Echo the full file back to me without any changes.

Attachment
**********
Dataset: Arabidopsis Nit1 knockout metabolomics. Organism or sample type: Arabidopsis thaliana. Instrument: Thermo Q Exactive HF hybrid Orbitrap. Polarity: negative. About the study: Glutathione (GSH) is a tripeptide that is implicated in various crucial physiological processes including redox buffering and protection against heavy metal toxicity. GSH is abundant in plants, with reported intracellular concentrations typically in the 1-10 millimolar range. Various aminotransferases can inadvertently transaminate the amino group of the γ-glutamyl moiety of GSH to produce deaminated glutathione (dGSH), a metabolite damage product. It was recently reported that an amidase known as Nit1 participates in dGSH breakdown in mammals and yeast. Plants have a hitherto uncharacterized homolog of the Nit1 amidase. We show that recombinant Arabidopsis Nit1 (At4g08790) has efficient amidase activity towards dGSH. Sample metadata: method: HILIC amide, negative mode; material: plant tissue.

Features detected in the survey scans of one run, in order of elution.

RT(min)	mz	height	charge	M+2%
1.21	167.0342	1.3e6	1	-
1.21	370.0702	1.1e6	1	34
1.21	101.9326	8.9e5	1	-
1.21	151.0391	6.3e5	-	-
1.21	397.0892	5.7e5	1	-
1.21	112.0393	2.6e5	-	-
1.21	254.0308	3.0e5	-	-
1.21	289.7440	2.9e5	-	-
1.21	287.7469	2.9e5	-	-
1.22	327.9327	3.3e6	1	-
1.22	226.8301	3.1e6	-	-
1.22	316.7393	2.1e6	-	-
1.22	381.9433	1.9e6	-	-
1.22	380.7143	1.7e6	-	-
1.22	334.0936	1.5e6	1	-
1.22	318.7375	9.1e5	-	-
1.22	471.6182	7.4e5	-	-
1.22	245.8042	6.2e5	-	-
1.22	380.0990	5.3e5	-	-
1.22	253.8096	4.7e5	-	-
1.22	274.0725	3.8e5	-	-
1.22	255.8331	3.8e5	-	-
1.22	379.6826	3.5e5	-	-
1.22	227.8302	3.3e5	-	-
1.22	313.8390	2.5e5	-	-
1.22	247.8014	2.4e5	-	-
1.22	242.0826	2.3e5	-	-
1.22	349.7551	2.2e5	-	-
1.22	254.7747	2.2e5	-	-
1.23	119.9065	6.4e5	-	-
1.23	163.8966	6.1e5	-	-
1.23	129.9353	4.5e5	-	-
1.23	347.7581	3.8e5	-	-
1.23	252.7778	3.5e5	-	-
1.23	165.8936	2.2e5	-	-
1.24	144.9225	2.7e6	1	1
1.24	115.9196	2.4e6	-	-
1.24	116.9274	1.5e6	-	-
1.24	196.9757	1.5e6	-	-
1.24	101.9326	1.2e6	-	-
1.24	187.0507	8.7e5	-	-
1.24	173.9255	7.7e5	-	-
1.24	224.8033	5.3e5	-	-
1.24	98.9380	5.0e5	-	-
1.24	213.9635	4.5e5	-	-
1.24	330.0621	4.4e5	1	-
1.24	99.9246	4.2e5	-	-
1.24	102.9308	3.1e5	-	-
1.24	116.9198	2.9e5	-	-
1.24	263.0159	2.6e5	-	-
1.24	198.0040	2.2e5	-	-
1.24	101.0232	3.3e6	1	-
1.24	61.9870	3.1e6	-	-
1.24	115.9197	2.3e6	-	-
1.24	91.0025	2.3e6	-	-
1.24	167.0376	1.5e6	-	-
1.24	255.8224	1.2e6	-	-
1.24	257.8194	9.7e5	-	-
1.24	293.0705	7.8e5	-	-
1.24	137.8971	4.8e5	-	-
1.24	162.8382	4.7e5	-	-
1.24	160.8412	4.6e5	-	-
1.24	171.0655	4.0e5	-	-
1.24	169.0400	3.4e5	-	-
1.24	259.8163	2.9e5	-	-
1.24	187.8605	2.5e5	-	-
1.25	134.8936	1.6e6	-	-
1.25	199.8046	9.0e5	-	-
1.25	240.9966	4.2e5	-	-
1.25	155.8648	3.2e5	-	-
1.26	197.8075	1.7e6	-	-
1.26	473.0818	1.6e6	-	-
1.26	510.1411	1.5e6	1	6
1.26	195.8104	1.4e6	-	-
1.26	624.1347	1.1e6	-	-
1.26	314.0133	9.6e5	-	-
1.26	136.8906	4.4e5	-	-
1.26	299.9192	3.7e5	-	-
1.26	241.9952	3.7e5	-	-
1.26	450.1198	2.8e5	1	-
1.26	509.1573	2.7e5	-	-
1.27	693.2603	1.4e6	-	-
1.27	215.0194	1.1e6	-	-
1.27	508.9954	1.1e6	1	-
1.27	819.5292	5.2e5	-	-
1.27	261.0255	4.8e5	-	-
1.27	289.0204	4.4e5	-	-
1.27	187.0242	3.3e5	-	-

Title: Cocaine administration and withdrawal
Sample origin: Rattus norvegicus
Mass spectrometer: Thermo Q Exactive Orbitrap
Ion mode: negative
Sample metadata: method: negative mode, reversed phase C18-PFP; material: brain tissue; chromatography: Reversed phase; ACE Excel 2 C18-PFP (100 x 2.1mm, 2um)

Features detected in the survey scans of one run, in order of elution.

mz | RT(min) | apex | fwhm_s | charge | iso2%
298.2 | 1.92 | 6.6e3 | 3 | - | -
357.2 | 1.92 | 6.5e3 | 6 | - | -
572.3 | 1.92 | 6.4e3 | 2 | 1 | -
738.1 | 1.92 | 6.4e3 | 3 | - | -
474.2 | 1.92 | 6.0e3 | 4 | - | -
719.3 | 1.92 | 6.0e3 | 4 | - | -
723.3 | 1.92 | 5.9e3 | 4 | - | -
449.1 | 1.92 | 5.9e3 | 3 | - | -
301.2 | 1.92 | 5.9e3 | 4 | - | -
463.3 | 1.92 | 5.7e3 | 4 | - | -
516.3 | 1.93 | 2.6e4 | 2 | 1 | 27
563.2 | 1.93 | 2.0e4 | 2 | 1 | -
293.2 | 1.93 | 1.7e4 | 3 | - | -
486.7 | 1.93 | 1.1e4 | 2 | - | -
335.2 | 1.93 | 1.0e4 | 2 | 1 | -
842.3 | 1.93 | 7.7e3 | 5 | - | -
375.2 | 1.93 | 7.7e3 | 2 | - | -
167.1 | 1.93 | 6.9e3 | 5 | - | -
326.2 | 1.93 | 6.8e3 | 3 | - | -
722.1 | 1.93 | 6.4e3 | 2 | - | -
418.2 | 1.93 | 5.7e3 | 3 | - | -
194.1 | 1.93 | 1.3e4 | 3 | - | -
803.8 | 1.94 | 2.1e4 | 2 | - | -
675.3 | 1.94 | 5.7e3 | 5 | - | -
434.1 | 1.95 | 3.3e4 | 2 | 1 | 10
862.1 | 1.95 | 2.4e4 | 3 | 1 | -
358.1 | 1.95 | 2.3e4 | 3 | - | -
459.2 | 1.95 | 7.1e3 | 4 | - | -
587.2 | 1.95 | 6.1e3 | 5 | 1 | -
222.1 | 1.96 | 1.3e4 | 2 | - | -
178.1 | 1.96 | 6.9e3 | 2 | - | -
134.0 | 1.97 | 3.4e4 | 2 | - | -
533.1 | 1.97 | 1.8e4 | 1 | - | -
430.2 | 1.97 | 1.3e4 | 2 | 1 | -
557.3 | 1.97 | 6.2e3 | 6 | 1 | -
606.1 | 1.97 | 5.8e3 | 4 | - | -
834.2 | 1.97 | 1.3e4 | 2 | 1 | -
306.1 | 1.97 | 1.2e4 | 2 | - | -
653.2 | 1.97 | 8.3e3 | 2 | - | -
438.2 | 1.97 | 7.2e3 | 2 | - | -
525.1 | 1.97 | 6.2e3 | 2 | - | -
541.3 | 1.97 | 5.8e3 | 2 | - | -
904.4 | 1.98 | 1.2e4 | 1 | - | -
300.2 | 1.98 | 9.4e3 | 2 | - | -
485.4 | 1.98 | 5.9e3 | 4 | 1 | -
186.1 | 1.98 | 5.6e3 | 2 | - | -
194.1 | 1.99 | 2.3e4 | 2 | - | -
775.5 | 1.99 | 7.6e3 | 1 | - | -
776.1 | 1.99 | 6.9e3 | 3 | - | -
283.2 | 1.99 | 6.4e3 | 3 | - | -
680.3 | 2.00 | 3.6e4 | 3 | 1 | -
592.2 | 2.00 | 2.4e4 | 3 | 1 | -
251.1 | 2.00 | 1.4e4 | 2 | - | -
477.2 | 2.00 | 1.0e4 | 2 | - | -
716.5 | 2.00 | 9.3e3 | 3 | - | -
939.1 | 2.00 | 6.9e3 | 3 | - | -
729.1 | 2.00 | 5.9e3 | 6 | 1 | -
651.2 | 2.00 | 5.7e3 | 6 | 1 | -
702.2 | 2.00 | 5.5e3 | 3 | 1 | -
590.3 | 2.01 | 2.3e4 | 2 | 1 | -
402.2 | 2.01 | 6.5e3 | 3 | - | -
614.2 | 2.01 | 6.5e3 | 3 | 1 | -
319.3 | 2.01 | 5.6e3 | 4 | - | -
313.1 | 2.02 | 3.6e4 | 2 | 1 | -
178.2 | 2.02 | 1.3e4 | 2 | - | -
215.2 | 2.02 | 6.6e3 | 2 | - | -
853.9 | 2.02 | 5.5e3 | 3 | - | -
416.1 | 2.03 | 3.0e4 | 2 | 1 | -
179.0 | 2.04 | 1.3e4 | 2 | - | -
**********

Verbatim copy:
Dataset: Arabidopsis Nit1 knockout metabolomics. Organism or sample type: Arabidopsis thaliana. Instrument: Thermo Q Exactive HF hybrid Orbitrap. Polarity: negative. About the study: Glutathione (GSH) is a tripeptide that is implicated in various crucial physiological processes including redox buffering and protection against heavy metal toxicity. GSH is abundant in plants, with reported intracellular concentrations typically in the 1-10 millimolar range. Various aminotransferases can inadvertently transaminate the amino group of the γ-glutamyl moiety of GSH to produce deaminated glutathione (dGSH), a metabolite damage product. It was recently reported that an amidase known as Nit1 participates in dGSH breakdown in mammals and yeast. Plants have a hitherto uncharacterized homolog of the Nit1 amidase. We show that recombinant Arabidopsis Nit1 (At4g08790) has efficient amidase activity towards dGSH. Sample metadata: method: HILIC amide, negative mode; material: plant tissue.

Features detected in the survey scans of one run, in order of elution.

RT(min)	mz	height	charge	M+2%
1.21	167.0342	1.3e6	1	-
1.21	370.0702	1.1e6	1	34
1.21	101.9326	8.9e5	1	-
1.21	151.0391	6.3e5	-	-
1.21	397.0892	5.7e5	1	-
1.21	112.0393	2.6e5	-	-
1.21	254.0308	3.0e5	-	-
1.21	289.7440	2.9e5	-	-
1.21	287.7469	2.9e5	-	-
1.22	327.9327	3.3e6	1	-
1.22	226.8301	3.1e6	-	-
1.22	316.7393	2.1e6	-	-
1.22	381.9433	1.9e6	-	-
1.22	380.7143	1.7e6	-	-
1.22	334.0936	1.5e6	1	-
1.22	318.7375	9.1e5	-	-
1.22	471.6182	7.4e5	-	-
1.22	245.8042	6.2e5	-	-
1.22	380.0990	5.3e5	-	-
1.22	253.8096	4.7e5	-	-
1.22	274.0725	3.8e5	-	-
1.22	255.8331	3.8e5	-	-
1.22	379.6826	3.5e5	-	-
1.22	227.8302	3.3e5	-	-
1.22	313.8390	2.5e5	-	-
1.22	247.8014	2.4e5	-	-
1.22	242.0826	2.3e5	-	-
1.22	349.7551	2.2e5	-	-
1.22	254.7747	2.2e5	-	-
1.23	119.9065	6.4e5	-	-
1.23	163.8966	6.1e5	-	-
1.23	129.9353	4.5e5	-	-
1.23	347.7581	3.8e5	-	-
1.23	252.7778	3.5e5	-	-
1.23	165.8936	2.2e5	-	-
1.24	144.9225	2.7e6	1	1
1.24	115.9196	2.4e6	-	-
1.24	116.9274	1.5e6	-	-
1.24	196.9757	1.5e6	-	-
1.24	101.9326	1.2e6	-	-
1.24	187.0507	8.7e5	-	-
1.24	173.9255	7.7e5	-	-
1.24	224.8033	5.3e5	-	-
1.24	98.9380	5.0e5	-	-
1.24	213.9635	4.5e5	-	-
1.24	330.0621	4.4e5	1	-
1.24	99.9246	4.2e5	-	-
1.24	102.9308	3.1e5	-	-
1.24	116.9198	2.9e5	-	-
1.24	263.0159	2.6e5	-	-
1.24	198.0040	2.2e5	-	-
1.24	101.0232	3.3e6	1	-
1.24	61.9870	3.1e6	-	-
1.24	115.9197	2.3e6	-	-
1.24	91.0025	2.3e6	-	-
1.24	167.0376	1.5e6	-	-
1.24	255.8224	1.2e6	-	-
1.24	257.8194	9.7e5	-	-
1.24	293.0705	7.8e5	-	-
1.24	137.8971	4.8e5	-	-
1.24	162.8382	4.7e5	-	-
1.24	160.8412	4.6e5	-	-
1.24	171.0655	4.0e5	-	-
1.24	169.0400	3.4e5	-	-
1.24	259.8163	2.9e5	-	-
1.24	187.8605	2.5e5	-	-
1.25	134.8936	1.6e6	-	-
1.25	199.8046	9.0e5	-	-
1.25	240.9966	4.2e5	-	-
1.25	155.8648	3.2e5	-	-
1.26	197.8075	1.7e6	-	-
1.26	473.0818	1.6e6	-	-
1.26	510.1411	1.5e6	1	6
1.26	195.8104	1.4e6	-	-
1.26	624.1347	1.1e6	-	-
1.26	314.0133	9.6e5	-	-
1.26	136.8906	4.4e5	-	-
1.26	299.9192	3.7e5	-	-
1.26	241.9952	3.7e5	-	-
1.26	450.1198	2.8e5	1	-
1.26	509.1573	2.7e5	-	-
1.27	693.2603	1.4e6	-	-
1.27	215.0194	1.1e6	-	-
1.27	508.9954	1.1e6	1	-
1.27	819.5292	5.2e5	-	-
1.27	261.0255	4.8e5	-	-
1.27	289.0204	4.4e5	-	-
1.27	187.0242	3.3e5	-	-

Title: Cocaine administration and withdrawal
Sample origin: Rattus norvegicus
Mass spectrometer: Thermo Q Exactive Orbitrap
Ion mode: negative
Sample metadata: method: negative mode, reversed phase C18-PFP; material: brain tissue; chromatography: Reversed phase; ACE Excel 2 C18-PFP (100 x 2.1mm, 2um)

Features detected in the survey scans of one run, in order of elution.

mz | RT(min) | apex | fwhm_s | charge | iso2%
298.2 | 1.92 | 6.6e3 | 3 | - | -
357.2 | 1.92 | 6.5e3 | 6 | - | -
572.3 | 1.92 | 6.4e3 | 2 | 1 | -
738.1 | 1.92 | 6.4e3 | 3 | - | -
474.2 | 1.92 | 6.0e3 | 4 | - | -
719.3 | 1.92 | 6.0e3 | 4 | - | -
723.3 | 1.92 | 5.9e3 | 4 | - | -
449.1 | 1.92 | 5.9e3 | 3 | - | -
301.2 | 1.92 | 5.9e3 | 4 | - | -
463.3 | 1.92 | 5.7e3 | 4 | - | -
516.3 | 1.93 | 2.6e4 | 2 | 1 | 27
563.2 | 1.93 | 2.0e4 | 2 | 1 | -
293.2 | 1.93 | 1.7e4 | 3 | - | -
486.7 | 1.93 | 1.1e4 | 2 | - | -
335.2 | 1.93 | 1.0e4 | 2 | 1 | -
842.3 | 1.93 | 7.7e3 | 5 | - | -
375.2 | 1.93 | 7.7e3 | 2 | - | -
167.1 | 1.93 | 6.9e3 | 5 | - | -
326.2 | 1.93 | 6.8e3 | 3 | - | -
722.1 | 1.93 | 6.4e3 | 2 | - | -
418.2 | 1.93 | 5.7e3 | 3 | - | -
194.1 | 1.93 | 1.3e4 | 3 | - | -
803.8 | 1.94 | 2.1e4 | 2 | - | -
675.3 | 1.94 | 5.7e3 | 5 | - | -
434.1 | 1.95 | 3.3e4 | 2 | 1 | 10
862.1 | 1.95 | 2.4e4 | 3 | 1 | -
358.1 | 1.95 | 2.3e4 | 3 | - | -
459.2 | 1.95 | 7.1e3 | 4 | - | -
587.2 | 1.95 | 6.1e3 | 5 | 1 | -
222.1 | 1.96 | 1.3e4 | 2 | - | -
178.1 | 1.96 | 6.9e3 | 2 | - | -
134.0 | 1.97 | 3.4e4 | 2 | - | -
533.1 | 1.97 | 1.8e4 | 1 | - | -
430.2 | 1.97 | 1.3e4 | 2 | 1 | -
557.3 | 1.97 | 6.2e3 | 6 | 1 | -
606.1 | 1.97 | 5.8e3 | 4 | - | -
834.2 | 1.97 | 1.3e4 | 2 | 1 | -
306.1 | 1.97 | 1.2e4 | 2 | - | -
653.2 | 1.97 | 8.3e3 | 2 | - | -
438.2 | 1.97 | 7.2e3 | 2 | - | -
525.1 | 1.97 | 6.2e3 | 2 | - | -
541.3 | 1.97 | 5.8e3 | 2 | - | -
904.4 | 1.98 | 1.2e4 | 1 | - | -
300.2 | 1.98 | 9.4e3 | 2 | - | -
485.4 | 1.98 | 5.9e3 | 4 | 1 | -
186.1 | 1.98 | 5.6e3 | 2 | - | -
194.1 | 1.99 | 2.3e4 | 2 | - | -
775.5 | 1.99 | 7.6e3 | 1 | - | -
776.1 | 1.99 | 6.9e3 | 3 | - | -
283.2 | 1.99 | 6.4e3 | 3 | - | -
680.3 | 2.00 | 3.6e4 | 3 | 1 | -
592.2 | 2.00 | 2.4e4 | 3 | 1 | -
251.1 | 2.00 | 1.4e4 | 2 | - | -
477.2 | 2.00 | 1.0e4 | 2 | - | -
716.5 | 2.00 | 9.3e3 | 3 | - | -
939.1 | 2.00 | 6.9e3 | 3 | - | -
729.1 | 2.00 | 5.9e3 | 6 | 1 | -
651.2 | 2.00 | 5.7e3 | 6 | 1 | -
702.2 | 2.00 | 5.5e3 | 3 | 1 | -
590.3 | 2.01 | 2.3e4 | 2 | 1 | -
402.2 | 2.01 | 6.5e3 | 3 | - | -
614.2 | 2.01 | 6.5e3 | 3 | 1 | -
319.3 | 2.01 | 5.6e3 | 4 | - | -
313.1 | 2.02 | 3.6e4 | 2 | 1 | -
178.2 | 2.02 | 1.3e4 | 2 | - | -
215.2 | 2.02 | 6.6e3 | 2 | - | -
853.9 | 2.02 | 5.5e3 | 3 | - | -
416.1 | 2.03 | 3.0e4 | 2 | 1 | -
179.0 | 2.04 | 1.3e4 | 2 | - | -